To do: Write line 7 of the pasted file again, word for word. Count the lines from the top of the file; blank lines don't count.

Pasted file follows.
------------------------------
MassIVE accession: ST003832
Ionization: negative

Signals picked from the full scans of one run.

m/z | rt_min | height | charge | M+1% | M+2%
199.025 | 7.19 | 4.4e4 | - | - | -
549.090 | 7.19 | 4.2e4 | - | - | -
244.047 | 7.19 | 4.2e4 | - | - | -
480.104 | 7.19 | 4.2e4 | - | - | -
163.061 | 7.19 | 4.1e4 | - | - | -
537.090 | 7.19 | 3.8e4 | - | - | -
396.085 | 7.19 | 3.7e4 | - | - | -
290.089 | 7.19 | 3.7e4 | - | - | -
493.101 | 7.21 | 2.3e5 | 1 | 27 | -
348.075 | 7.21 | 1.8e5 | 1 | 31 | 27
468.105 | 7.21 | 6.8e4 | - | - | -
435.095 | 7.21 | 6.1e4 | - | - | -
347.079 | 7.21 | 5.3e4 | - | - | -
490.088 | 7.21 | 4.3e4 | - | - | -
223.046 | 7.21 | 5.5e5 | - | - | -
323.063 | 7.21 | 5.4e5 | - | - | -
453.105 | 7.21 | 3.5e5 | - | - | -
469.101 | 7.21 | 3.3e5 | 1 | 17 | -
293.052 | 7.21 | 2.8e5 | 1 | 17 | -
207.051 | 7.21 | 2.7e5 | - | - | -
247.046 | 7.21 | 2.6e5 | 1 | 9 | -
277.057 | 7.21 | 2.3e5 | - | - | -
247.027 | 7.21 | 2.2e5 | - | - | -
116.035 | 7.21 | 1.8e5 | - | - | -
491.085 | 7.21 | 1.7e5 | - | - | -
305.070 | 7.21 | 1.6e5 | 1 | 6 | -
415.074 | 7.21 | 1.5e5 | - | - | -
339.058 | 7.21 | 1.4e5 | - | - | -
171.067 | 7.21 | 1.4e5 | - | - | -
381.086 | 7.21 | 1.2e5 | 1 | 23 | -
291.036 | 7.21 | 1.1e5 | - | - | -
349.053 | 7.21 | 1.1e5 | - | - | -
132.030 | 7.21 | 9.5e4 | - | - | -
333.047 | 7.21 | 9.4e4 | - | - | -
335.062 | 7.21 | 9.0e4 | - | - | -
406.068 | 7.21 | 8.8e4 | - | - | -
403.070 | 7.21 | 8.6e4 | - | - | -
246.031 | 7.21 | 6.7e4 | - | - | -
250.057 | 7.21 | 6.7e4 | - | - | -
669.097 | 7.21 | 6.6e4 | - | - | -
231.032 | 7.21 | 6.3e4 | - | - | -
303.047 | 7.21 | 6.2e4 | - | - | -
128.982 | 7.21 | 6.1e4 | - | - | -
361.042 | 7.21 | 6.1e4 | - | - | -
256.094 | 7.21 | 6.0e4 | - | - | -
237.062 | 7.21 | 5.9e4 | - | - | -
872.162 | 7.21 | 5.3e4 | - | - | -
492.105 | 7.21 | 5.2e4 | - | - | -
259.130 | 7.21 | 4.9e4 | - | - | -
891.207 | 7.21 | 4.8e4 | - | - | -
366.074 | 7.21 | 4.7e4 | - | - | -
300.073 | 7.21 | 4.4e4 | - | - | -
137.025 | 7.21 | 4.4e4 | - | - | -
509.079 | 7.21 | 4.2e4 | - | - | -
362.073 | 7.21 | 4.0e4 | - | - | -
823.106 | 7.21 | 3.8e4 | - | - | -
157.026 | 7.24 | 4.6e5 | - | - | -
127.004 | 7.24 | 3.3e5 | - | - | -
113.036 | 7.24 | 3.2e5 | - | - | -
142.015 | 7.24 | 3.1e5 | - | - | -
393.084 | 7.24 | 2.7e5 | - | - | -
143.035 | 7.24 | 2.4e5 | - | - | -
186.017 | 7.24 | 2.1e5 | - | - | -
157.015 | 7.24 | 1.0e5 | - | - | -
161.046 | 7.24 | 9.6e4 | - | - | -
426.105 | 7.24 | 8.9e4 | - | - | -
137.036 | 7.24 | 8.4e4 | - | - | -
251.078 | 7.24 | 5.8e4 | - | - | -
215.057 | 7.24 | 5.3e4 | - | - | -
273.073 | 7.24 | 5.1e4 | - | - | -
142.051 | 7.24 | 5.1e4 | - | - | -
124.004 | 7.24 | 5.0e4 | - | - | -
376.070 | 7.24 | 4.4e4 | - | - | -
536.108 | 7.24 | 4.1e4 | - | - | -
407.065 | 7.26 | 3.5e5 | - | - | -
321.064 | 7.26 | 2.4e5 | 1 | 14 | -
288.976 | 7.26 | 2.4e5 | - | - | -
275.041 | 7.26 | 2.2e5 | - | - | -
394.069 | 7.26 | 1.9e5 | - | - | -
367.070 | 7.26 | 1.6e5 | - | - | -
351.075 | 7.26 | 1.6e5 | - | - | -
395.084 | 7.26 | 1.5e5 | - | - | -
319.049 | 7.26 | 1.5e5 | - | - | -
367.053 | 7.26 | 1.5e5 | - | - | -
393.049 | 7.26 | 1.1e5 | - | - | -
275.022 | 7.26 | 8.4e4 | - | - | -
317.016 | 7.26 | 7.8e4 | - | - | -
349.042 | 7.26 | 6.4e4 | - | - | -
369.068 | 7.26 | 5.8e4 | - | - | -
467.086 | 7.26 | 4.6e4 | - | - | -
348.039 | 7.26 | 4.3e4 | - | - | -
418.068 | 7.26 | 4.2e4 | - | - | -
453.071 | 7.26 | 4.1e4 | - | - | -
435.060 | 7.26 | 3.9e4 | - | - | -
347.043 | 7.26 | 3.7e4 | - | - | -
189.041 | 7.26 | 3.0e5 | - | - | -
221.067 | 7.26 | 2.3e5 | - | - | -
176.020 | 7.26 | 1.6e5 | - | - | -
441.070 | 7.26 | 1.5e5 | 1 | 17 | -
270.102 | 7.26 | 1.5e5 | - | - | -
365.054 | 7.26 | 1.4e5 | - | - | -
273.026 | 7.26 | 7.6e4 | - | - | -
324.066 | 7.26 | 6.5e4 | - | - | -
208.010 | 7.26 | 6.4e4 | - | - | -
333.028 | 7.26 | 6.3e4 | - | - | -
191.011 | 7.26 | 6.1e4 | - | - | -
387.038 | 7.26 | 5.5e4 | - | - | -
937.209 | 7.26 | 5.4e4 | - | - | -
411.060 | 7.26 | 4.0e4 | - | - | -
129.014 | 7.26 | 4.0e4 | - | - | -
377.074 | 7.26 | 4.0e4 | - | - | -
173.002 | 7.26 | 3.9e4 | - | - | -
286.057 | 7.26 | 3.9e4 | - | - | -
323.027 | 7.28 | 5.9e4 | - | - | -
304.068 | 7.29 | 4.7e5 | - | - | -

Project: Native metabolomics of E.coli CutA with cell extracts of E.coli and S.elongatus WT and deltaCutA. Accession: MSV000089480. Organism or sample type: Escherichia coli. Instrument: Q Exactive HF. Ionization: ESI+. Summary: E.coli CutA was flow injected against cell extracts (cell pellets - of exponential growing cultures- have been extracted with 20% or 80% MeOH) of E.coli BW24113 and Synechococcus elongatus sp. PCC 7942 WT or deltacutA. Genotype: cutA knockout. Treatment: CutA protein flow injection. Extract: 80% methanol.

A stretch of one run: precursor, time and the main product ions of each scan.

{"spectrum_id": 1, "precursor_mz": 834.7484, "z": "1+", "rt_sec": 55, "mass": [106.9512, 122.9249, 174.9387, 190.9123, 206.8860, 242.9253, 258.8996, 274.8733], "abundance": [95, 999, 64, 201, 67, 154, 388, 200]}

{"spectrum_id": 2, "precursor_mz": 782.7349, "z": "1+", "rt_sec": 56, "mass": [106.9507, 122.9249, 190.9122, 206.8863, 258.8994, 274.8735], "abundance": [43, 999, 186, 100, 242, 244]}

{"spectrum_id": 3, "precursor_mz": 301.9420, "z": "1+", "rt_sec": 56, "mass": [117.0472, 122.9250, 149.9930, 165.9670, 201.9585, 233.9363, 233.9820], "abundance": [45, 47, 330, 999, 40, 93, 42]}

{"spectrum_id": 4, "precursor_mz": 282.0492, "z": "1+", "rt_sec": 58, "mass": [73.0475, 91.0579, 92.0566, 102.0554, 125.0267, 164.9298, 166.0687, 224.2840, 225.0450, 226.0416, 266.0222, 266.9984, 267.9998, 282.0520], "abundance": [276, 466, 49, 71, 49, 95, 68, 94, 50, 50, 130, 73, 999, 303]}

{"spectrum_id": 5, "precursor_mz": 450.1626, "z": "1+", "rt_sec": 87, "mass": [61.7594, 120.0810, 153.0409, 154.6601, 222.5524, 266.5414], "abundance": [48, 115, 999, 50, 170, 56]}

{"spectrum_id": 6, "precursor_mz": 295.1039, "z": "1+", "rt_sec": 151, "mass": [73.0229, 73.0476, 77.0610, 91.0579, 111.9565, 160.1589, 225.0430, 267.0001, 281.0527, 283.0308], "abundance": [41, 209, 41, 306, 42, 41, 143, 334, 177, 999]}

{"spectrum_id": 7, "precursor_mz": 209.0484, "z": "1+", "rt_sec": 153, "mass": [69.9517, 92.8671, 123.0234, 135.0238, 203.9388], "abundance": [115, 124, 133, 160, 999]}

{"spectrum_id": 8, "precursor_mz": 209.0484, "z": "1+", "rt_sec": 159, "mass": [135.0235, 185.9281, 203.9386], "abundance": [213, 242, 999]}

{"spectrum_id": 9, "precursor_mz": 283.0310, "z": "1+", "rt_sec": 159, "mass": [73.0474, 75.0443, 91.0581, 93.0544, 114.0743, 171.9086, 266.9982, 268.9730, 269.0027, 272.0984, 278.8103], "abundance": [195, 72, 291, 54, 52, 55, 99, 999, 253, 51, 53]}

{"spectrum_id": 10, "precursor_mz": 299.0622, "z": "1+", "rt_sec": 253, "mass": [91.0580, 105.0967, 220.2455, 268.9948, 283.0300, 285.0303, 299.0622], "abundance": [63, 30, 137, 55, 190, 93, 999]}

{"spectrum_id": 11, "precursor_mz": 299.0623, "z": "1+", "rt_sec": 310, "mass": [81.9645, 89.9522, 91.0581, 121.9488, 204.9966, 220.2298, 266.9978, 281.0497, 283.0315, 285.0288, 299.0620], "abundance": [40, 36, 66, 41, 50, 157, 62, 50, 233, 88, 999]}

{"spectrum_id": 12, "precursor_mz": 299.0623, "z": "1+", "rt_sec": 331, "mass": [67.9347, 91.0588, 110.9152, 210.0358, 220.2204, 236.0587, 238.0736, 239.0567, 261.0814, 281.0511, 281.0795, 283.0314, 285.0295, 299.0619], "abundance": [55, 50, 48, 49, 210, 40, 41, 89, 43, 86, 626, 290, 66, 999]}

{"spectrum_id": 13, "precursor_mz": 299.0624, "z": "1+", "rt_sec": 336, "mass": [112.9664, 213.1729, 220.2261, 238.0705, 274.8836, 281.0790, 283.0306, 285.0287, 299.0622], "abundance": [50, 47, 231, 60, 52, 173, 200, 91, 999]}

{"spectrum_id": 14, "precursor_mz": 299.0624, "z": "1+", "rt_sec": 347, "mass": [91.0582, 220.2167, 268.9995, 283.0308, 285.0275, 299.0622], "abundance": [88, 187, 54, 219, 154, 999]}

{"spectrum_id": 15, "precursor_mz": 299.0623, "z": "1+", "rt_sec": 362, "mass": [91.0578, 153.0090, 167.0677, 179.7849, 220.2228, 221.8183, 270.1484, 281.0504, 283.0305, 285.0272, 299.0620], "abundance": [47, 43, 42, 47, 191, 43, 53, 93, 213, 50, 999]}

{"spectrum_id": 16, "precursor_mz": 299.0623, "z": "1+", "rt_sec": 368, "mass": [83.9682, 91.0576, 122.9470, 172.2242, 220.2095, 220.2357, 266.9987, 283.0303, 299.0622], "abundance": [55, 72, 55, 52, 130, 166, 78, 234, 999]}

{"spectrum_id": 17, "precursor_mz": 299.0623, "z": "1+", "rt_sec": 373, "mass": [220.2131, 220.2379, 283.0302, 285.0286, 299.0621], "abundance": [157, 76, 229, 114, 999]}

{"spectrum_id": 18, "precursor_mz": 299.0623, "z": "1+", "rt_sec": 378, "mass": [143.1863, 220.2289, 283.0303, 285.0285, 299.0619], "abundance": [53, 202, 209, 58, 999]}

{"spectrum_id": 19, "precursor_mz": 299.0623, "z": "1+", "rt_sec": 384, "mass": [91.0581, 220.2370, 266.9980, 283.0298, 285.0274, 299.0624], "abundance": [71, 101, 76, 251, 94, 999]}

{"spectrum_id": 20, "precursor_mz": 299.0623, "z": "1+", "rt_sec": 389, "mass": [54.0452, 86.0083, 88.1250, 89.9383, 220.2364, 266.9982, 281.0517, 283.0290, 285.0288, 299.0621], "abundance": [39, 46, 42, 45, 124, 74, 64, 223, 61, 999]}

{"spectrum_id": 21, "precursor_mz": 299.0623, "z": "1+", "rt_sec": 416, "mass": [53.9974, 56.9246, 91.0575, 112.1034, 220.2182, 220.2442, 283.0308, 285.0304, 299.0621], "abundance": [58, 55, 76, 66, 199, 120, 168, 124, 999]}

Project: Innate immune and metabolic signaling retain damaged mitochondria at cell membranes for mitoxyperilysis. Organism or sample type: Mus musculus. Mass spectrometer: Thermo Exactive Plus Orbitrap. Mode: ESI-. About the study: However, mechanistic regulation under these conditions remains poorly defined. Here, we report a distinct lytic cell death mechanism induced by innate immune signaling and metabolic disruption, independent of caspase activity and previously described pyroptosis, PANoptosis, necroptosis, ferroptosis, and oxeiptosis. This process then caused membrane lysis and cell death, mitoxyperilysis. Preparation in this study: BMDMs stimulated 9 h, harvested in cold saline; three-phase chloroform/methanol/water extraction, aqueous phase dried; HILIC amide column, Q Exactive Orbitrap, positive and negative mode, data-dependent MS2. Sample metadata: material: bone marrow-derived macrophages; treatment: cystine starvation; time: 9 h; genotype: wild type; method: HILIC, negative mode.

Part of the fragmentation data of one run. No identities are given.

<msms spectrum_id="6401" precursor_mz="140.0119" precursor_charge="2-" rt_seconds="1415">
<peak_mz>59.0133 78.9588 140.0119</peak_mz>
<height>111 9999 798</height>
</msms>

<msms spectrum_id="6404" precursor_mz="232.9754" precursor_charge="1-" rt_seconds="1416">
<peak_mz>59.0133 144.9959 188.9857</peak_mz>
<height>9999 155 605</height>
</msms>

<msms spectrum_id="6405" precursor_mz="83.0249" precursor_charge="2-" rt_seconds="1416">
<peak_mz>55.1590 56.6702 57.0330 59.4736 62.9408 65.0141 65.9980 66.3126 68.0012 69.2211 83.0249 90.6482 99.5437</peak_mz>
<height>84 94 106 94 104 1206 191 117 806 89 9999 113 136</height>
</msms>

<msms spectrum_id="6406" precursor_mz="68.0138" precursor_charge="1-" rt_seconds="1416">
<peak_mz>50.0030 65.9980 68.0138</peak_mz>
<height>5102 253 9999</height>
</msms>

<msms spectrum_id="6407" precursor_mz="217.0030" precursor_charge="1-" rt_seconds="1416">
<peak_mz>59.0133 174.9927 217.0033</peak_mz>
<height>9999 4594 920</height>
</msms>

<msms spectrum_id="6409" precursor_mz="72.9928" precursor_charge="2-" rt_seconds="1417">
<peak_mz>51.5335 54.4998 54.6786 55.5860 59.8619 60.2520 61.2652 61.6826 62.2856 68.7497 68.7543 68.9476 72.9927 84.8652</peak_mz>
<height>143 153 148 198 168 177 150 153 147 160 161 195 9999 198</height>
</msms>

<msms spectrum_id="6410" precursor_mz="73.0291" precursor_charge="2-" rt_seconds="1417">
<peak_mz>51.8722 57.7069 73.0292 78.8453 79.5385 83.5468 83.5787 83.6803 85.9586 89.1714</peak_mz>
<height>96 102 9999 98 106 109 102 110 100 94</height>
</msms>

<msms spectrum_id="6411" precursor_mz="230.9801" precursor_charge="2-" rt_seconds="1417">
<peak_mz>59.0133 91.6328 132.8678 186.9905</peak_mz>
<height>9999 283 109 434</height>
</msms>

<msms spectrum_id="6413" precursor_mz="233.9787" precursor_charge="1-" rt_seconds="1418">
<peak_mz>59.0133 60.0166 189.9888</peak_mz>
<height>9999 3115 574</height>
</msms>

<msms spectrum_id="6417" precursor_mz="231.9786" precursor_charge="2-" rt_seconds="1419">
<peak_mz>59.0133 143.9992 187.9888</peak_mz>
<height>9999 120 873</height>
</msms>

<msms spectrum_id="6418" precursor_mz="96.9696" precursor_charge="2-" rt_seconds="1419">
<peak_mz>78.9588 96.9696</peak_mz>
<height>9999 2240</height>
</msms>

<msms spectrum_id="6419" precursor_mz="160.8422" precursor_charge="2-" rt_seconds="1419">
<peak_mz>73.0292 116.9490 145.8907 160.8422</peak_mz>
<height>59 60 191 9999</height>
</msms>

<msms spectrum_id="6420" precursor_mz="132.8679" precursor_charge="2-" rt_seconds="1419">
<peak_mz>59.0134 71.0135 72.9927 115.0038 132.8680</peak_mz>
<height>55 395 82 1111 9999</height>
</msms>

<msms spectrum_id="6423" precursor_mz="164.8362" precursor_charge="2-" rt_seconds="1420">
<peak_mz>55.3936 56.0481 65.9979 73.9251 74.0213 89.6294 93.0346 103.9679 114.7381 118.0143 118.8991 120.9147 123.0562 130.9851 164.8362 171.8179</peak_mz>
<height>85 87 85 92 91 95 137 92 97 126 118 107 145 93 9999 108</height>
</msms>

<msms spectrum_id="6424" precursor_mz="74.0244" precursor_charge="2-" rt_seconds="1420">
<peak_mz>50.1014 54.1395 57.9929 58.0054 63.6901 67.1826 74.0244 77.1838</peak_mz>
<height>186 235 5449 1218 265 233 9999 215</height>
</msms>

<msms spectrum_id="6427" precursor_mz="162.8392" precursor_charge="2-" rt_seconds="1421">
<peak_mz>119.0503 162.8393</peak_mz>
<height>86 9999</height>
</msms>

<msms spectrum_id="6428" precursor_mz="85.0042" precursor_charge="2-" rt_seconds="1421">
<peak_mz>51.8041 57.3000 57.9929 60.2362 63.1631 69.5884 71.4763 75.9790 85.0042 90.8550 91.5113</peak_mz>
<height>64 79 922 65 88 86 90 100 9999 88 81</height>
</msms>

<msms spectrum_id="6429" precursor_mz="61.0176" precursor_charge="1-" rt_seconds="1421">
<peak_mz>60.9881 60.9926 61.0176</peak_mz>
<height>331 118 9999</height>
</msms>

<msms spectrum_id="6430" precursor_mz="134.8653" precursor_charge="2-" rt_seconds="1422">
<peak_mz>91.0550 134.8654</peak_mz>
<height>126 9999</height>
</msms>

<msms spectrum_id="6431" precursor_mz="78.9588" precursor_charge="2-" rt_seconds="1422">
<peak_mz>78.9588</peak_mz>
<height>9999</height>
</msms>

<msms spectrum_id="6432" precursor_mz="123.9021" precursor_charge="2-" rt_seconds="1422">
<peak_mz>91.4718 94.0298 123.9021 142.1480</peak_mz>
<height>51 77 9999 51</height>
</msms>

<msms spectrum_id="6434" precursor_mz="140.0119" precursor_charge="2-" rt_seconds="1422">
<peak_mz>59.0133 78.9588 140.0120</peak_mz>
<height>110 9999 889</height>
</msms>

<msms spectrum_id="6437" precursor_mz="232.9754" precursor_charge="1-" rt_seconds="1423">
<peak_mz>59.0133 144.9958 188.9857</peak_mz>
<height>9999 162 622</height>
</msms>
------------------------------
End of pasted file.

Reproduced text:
244.047 | 7.19 | 4.2e4 | - | - | -